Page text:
MONTPELIER -- Vermont Yankee officials revealed Friday that while cleaning up after a leak of radioactive tritium, they found another, more potent radioactive isotope in soil near where the leak occurred.
Strontium-90, a byproduct of nuclear fission that has been linked to cancer and leukemia, was confirmed at the Vernon nuclear plant in a report received by plant owners Monday.
Vermont Yankee spokesman Larry Smith revealed the discovery in an e-mail update about the tritium remediation late Friday. He said the substance hasn't been found in any groundwater and plant officials believe they've removed all the soil containing it. He said there was no threat to public safety or health.
"We believe we've removed it all," Smith said. "It's out of the ground, we've removed it. We're doing follow up soil samples."
Vermont Health Commissioner Dr. Wendy Davis didn't return a call seeking comment Friday night. A message left after hours on her cell phone wasn't immediately returned.
The discovery comes as the plant removes soil contaminated by radioactive tritium. That leak was first reported Jan. 7 and was reported fixed March 25.
The tritium leak occurred in two separate underground pipes inside a concrete tunnel that allowed tritium-containing water to overflow a floor drain and seep through an unsealed concrete wall joint. The drain, which would normally take the water to processing inside the plant, was clogged with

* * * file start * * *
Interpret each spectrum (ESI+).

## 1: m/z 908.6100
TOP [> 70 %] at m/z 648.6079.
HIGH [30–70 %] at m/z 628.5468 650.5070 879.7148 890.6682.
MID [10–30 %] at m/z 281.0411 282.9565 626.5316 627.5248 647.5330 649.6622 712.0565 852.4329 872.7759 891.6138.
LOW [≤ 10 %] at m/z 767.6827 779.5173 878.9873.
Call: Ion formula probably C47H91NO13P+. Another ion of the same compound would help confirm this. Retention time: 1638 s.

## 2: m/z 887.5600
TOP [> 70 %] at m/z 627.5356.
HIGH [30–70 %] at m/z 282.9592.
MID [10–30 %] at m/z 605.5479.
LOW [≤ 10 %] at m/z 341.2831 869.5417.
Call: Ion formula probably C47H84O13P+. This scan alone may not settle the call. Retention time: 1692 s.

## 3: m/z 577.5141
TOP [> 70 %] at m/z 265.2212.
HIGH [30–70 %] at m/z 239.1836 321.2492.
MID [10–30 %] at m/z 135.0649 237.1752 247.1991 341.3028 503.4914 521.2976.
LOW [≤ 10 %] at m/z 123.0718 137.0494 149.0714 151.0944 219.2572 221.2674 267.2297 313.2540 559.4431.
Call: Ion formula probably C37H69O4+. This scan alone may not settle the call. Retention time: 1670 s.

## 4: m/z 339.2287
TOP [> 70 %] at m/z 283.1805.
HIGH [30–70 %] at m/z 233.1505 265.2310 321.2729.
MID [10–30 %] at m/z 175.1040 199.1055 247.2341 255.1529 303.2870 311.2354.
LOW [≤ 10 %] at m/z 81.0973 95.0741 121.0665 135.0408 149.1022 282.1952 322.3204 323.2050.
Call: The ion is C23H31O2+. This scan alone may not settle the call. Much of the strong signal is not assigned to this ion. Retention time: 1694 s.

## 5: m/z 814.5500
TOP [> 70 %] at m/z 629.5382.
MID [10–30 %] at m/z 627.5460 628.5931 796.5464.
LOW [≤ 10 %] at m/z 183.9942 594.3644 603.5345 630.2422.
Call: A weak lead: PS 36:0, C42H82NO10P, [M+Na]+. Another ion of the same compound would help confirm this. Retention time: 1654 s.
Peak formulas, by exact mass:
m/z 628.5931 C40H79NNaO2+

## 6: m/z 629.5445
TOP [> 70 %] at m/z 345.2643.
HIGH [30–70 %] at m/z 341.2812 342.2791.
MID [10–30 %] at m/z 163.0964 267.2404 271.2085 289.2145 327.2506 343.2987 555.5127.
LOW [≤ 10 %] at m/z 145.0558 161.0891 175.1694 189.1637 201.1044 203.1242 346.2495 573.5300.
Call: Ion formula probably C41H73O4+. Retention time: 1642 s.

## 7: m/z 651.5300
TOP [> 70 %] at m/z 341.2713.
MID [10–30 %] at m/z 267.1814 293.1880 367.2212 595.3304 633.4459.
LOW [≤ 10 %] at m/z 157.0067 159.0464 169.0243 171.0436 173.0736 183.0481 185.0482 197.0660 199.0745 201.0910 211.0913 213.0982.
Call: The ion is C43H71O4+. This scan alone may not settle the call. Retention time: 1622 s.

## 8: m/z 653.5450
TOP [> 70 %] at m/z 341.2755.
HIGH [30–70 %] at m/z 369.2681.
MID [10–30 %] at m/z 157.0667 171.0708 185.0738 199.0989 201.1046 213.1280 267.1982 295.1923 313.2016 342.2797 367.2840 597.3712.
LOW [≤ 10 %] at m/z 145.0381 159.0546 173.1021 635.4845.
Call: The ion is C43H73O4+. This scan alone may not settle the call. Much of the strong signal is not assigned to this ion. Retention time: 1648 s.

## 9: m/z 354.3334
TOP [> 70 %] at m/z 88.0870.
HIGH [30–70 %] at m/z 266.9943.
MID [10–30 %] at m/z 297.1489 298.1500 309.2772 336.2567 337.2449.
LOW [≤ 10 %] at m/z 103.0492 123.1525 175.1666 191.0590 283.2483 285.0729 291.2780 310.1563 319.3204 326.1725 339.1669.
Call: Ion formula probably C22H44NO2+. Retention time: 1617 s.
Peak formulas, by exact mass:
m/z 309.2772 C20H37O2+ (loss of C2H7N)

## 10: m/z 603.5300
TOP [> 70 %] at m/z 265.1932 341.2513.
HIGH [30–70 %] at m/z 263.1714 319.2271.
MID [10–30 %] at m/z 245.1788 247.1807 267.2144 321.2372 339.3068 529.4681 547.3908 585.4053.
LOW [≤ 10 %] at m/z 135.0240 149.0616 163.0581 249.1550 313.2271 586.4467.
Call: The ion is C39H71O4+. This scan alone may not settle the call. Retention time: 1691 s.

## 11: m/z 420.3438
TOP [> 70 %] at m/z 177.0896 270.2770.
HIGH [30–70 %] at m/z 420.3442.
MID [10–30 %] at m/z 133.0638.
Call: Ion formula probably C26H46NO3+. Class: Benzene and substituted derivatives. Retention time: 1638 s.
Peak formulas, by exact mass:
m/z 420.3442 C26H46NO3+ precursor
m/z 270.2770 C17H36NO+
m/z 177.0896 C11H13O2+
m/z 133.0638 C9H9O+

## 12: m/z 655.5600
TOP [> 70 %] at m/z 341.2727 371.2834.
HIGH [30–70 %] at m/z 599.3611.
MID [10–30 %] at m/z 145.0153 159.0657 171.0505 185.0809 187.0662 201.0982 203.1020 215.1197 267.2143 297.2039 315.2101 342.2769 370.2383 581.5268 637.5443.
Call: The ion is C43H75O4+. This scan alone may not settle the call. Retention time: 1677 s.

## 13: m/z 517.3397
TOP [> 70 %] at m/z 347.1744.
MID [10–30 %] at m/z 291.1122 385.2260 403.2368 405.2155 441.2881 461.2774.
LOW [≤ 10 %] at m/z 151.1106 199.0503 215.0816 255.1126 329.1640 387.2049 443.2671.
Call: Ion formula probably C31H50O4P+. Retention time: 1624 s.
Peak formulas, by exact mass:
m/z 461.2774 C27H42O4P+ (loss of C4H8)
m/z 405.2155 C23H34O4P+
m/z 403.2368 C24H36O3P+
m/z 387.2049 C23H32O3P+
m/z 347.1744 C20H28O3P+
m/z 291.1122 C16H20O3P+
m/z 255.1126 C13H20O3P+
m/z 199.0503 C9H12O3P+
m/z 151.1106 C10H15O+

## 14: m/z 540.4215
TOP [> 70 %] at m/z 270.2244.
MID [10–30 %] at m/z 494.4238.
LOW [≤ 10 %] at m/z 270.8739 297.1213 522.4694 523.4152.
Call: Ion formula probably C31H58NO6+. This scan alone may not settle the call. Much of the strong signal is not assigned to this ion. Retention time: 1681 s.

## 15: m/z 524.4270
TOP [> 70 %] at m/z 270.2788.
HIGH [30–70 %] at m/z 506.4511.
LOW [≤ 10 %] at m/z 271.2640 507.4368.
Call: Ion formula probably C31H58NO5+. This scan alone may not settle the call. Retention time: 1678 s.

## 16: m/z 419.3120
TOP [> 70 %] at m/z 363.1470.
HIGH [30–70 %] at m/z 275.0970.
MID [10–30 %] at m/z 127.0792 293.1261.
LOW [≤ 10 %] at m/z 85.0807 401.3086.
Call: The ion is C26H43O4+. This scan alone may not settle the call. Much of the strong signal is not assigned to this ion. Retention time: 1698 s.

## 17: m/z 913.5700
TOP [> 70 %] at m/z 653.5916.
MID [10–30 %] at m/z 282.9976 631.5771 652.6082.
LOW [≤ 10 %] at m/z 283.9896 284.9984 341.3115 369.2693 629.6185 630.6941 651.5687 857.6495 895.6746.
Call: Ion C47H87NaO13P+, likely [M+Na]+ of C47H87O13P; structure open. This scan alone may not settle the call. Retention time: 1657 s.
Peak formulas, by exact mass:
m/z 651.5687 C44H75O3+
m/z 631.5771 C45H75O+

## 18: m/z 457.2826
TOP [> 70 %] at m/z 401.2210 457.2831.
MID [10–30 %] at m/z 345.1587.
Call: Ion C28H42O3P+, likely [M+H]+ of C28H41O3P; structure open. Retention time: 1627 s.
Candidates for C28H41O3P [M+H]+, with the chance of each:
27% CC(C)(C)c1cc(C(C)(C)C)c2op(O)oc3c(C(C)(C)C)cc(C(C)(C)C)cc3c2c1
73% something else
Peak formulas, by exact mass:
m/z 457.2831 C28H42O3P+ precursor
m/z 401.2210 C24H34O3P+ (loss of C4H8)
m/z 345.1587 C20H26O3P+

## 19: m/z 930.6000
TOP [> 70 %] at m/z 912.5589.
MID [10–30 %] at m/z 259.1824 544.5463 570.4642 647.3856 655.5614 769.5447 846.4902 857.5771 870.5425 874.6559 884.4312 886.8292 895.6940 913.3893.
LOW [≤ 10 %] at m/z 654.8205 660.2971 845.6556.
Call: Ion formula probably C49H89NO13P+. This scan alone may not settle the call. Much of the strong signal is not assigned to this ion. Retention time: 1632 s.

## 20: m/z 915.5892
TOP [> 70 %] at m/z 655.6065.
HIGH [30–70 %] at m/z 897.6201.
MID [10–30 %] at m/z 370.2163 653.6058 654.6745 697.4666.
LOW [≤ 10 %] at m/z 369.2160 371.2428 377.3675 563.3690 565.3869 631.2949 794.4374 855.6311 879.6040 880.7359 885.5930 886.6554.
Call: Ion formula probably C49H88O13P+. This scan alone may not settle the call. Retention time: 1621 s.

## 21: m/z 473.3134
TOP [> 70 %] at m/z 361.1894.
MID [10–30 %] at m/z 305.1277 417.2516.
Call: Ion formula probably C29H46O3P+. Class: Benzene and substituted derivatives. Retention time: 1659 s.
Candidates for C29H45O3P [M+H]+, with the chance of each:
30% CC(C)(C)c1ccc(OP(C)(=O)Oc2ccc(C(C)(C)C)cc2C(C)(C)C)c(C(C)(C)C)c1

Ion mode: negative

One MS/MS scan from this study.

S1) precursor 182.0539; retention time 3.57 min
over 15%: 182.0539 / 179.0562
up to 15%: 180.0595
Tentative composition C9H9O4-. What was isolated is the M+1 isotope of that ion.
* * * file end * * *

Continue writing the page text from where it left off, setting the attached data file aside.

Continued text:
The source of the strontium-90 contamination was not known.
Raymond Shadis, technical consultant to the anti-nuclear group the New England Coalition on Nuclear Pollution, said it could have migrated from the reactor to the ground outside through airborne leaks, waterborne leaks, poor handling of low-level radioactive waste or through leaks in a condensate storage tank.
"The problem with all this is (plant owner) Entergy's almost knee-jerk attempt to bound it -- to say it's an isolated incident, it's in this one area, we're going to contain it and wrap it up and put it away," Shadis said. "None of that is credible to anyone who's ever done site remediation at a nuclear power plant."
Strontium-90 is similar to calcium in that, when ingested, it tends to deposit in bone and blood-forming tissue, according to the U.S. Environmental Protection Agency. Internal exposure is linked to bone cancer, cancer of the soft tissue and leukemia.
It has been discovered at other nuclear power plants found to leak tritium, including the Indian Point nuclear plant in Buchanan, N.Y.